By Michael Tierney | November, 2022 | WestVirginiaVille.com
Our Step by Step crew had spent 90 minutes on an occasionally challenging trail at New River Gorge, 12 students from Kanawha, Lincoln and Logan counties and a handful of staff, when we heard the sweet sounds of the “Simple Gifts” theme from “Appalachian Spring.” And that is how we came upon Yo-Yo Ma, leaning against a tree playing his cello. The chattering of new friends from across county lines, and the occasional puffing from less-fit adult chaperones, ceased as he segued into “Amazing Grace,” closing with the “Going Home” theme from Dvorak’s “New World Symphony.”
Our students knew they were coming to New River and would meet Yo-Yo Ma as part of his dedication to bringing music to natural settings and to learning from people across the world. In America, his outdoor sojourns have taken him from the Grand Canyon, to playing cello at the Mexican-US border to demonstrate that culture builds bridges not walls.
VIDEO/CLIP: Yo-Yo Ma’s up-against-a-tree West Virginia solo
CLICK VIDEO TO VIEW: Yo-Yo Ma plays cell in the New River Gorge in West Virginia. | October 2022
We had expected great music. We could not have anticipated his gentle, but persistent curiosity about the students and their lives. The afternoon moved into Yo-Yo white water rafting with the students (encouraging everyone to growl like pirates because the more you screamed the less likely you were to tip over). And there was an easy-going dinner at a picnic shelter across from Thurman, where we passed out dry socks to the shivering but happy crowd.
We were joined by poet and media entrepreneur Crystal Good; banjo/guitar impressario Don Flemons; and Kathy Mattea, who spent 45 minutes talking with an excited ninth grader from Man High School over dinner. They each shared a poem, a song, and jammed with Yo-Yo, with Kathy leading us in “Country Roads” to close the evening.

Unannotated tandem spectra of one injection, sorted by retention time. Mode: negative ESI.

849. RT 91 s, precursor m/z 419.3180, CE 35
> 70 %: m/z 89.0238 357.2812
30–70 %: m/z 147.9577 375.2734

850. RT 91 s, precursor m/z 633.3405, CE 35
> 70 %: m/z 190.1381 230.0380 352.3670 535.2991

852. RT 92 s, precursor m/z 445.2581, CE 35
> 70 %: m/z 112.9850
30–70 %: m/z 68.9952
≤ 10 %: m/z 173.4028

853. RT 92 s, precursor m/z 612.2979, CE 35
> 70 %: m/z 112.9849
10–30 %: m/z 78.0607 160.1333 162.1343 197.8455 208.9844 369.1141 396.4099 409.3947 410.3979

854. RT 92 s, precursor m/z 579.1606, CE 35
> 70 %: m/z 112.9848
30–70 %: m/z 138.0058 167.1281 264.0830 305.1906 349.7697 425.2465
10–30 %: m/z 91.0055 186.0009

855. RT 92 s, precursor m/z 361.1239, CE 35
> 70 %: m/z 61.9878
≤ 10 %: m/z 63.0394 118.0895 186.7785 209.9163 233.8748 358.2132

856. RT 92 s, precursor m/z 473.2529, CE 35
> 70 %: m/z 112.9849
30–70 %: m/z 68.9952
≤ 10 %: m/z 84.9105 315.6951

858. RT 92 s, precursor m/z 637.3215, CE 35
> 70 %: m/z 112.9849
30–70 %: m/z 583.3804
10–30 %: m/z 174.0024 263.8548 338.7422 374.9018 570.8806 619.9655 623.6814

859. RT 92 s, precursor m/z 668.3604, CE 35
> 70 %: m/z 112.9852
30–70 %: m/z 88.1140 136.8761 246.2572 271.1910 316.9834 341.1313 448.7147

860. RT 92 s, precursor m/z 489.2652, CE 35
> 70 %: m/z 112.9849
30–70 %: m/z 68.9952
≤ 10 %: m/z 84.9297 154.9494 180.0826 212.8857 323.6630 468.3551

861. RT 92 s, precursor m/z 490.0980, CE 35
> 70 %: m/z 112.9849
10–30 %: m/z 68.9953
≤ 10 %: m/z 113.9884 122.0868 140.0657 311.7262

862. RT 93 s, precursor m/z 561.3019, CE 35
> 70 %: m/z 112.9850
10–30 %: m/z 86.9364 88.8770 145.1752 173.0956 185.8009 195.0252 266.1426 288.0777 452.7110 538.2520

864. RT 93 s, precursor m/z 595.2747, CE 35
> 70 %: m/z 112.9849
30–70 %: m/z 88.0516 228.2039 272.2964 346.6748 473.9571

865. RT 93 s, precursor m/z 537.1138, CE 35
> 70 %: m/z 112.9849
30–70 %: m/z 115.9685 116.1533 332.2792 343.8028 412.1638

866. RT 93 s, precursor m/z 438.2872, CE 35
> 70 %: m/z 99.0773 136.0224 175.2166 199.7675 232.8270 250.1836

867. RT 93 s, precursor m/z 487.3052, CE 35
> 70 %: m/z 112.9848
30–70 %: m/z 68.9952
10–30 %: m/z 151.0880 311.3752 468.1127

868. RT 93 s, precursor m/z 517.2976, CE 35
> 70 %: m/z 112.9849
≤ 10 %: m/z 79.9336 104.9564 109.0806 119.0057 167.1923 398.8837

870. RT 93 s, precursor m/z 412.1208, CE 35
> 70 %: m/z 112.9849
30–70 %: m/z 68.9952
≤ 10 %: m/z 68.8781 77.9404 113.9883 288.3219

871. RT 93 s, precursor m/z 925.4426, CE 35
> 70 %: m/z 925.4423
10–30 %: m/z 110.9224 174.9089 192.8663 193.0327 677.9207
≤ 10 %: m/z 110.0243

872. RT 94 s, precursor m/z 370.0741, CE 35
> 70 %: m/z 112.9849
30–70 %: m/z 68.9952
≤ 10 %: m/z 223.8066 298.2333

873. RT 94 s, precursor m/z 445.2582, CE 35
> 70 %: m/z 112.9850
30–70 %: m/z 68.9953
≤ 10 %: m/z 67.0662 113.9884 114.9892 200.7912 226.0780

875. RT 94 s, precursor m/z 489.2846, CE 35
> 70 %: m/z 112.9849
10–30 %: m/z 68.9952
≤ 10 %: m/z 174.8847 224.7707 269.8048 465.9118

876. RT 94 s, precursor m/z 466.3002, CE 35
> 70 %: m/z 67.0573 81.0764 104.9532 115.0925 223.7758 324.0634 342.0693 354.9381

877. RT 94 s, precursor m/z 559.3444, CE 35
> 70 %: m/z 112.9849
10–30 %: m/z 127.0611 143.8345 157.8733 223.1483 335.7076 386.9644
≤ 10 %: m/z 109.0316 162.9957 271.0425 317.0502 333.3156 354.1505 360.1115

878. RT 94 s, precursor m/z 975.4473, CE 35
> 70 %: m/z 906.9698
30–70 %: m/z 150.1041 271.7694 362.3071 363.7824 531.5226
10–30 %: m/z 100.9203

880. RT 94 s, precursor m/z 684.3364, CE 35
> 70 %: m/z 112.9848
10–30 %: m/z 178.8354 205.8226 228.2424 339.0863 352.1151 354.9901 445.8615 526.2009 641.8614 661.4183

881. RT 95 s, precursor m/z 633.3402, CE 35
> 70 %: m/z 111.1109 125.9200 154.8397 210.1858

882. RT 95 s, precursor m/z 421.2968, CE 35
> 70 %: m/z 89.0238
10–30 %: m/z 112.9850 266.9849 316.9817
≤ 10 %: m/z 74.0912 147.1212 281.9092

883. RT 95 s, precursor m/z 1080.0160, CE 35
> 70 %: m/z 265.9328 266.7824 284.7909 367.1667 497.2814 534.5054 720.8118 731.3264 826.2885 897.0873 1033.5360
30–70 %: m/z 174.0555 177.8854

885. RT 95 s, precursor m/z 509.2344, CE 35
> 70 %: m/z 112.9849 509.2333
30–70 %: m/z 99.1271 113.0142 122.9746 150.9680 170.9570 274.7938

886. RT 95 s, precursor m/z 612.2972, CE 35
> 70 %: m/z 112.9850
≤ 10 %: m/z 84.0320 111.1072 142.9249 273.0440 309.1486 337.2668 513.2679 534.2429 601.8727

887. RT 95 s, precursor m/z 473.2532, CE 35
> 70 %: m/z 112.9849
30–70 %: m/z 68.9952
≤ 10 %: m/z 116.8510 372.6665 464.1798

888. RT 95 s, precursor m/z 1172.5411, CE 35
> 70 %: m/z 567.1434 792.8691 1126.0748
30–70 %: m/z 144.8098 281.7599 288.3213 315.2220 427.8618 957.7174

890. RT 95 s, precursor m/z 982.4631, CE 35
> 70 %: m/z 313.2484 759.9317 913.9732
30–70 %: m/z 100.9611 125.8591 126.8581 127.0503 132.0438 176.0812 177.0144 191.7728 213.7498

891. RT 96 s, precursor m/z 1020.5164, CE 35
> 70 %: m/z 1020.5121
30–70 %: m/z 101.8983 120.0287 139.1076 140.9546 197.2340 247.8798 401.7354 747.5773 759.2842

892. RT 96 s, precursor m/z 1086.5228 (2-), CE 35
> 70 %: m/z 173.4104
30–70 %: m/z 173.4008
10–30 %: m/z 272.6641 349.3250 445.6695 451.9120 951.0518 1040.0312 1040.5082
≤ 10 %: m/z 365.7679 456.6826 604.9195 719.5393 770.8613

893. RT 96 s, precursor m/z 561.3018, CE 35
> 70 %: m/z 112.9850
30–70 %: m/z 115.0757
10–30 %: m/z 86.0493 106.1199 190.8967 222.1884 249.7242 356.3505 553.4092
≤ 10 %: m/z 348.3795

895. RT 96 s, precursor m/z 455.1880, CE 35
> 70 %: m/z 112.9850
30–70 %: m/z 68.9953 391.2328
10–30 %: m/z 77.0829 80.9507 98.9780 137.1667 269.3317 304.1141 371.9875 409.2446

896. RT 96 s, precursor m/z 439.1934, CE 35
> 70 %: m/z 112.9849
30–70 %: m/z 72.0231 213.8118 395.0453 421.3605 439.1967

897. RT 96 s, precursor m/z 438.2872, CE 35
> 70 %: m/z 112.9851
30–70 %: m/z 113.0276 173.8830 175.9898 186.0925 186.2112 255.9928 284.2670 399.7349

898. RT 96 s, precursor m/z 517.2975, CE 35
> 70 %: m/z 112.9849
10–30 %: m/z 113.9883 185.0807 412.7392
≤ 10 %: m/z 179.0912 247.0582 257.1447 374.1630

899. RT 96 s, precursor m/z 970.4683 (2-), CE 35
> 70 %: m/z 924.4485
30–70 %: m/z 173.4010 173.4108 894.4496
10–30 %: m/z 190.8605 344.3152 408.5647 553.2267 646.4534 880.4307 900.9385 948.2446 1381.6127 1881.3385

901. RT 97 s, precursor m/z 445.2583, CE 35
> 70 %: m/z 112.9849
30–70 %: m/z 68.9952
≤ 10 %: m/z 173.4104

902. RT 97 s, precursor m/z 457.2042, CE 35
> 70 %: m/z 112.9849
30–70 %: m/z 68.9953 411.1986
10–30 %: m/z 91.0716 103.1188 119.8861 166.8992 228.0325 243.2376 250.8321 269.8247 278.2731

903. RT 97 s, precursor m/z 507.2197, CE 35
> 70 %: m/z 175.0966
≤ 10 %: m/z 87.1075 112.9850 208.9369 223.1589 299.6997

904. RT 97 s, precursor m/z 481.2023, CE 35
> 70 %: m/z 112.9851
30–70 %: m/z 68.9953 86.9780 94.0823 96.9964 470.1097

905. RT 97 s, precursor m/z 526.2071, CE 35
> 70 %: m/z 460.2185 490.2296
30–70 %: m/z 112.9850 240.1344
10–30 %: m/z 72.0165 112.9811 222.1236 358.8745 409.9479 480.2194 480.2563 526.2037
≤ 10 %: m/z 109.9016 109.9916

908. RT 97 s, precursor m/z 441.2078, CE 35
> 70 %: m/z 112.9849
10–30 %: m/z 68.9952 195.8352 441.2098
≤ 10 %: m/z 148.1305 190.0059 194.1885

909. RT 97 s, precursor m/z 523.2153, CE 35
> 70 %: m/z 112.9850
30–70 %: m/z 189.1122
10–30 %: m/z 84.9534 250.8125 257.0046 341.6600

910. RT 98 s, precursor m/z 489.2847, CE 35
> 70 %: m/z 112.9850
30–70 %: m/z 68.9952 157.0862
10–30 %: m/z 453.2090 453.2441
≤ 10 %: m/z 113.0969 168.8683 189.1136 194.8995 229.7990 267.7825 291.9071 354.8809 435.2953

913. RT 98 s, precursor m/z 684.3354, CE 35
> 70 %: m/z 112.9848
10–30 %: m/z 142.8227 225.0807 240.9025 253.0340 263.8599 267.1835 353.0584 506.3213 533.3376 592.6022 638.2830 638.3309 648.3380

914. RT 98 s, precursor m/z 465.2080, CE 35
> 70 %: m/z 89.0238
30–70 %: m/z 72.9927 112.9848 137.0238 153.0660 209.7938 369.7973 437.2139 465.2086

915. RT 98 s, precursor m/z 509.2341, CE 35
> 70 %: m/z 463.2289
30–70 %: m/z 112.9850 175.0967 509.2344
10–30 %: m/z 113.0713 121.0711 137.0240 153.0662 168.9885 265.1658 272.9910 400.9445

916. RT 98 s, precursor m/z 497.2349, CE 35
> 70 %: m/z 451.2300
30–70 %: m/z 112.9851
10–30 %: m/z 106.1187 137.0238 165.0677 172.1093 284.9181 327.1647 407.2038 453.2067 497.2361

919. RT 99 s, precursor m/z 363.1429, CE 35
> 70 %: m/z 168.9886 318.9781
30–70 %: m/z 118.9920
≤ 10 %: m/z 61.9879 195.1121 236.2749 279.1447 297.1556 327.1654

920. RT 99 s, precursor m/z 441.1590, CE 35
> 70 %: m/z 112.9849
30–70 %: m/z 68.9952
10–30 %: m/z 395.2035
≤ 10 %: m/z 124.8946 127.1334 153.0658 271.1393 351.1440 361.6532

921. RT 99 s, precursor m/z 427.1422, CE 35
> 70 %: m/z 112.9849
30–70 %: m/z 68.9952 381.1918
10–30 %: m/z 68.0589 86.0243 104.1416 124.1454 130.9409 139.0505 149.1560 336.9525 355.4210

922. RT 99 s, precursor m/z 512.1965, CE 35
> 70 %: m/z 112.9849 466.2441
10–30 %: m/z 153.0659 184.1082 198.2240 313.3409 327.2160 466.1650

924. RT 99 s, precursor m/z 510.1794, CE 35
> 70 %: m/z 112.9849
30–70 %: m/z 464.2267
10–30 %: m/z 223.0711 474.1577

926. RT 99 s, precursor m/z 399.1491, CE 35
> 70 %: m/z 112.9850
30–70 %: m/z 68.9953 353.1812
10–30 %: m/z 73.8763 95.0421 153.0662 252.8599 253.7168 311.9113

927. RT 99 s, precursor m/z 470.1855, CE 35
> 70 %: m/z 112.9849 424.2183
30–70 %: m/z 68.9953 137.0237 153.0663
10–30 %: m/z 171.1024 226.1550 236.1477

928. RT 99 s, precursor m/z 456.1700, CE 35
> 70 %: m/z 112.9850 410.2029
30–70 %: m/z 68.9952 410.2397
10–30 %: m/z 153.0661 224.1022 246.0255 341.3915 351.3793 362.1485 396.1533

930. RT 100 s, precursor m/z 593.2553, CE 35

My Step by Step Co-Director Michael Farmer and I experienced the performer’s close-in attention first hand the evening before with 20 others at Lost Creek Farm over dinner. Yo Yo wanted to know how we had connected and what had brought us to our life’s work with youth and families. He made connections between our lives and affirmed our “crossing borders” in ways that “benefit us all.”
At New River, despite the star-packed entourage, Yo-Yo focused on the students. It was all about his desire to learn about and from them. Of all the activities on his whirlwind tour of West Virginia, this was the one that had no cameras, no press releases, no capturing the moment for later publicity.
In closing, Yo-Yo made a commitment to do ZOOM meet-ups with the students once per year until they graduate from high school (a five-year commitment since the youngest is in eighth grade). He reveled in the fun they all had together, competing on the river (which brought a round of pirate ‘AAAA-aarrghs ….!!!’ from the crowd).
He left us with these words:
“I came as a stranger and leave feeling so welcomed with your hearts, with your minds, with your hands, and with all that you represent. I leave with a certain amount of pride in who we are.
“You let me know your humanity and that’s what we are. We are in this together. One of the things I hold so dear as a value in music, in culture, in cultural relationships, is that once you start in a relationship you never break it.
“And one of the things I’ve learned from being in West Virginia is the kind of trust that you have toward one another that creates the kind of community that you treasure. That, in fact, is a treasure that we all across the country can learn from you. And that kind of trust becomes pride, becomes the strong traditions that you know you have that you own. And the more you make that apparent and external, the more the world around you can appreciate what you already have.
“I leave no longer a stranger. I hope you feel you know me a little better. But I hope you know that commitment I feel toward all of you. My new community, my new friends — I for one will never forget this moment.”
My favorite moment came when Yo Yo ended his short forest concert. He went immediately to the students to ask about their lives. What instruments did they play? What music did they love? He set them at ease.
One high school senior from the state’s coalfields had something to say to the cellist, a young man who will be the first in his family to attend college. His trumpet playing has helped him through the rough patches of the pandemic, during which he lost a beloved grandfather.
“My band teacher told me you are the best cello player in the world,” he said to the musician.
Yo Yo smiled, and replied:
“There are no bests in music. Musicians never stop exploring. It’s like being here in nature— there are infinite things to learn so no one can be the best. We are all unique. No two of us is alike.”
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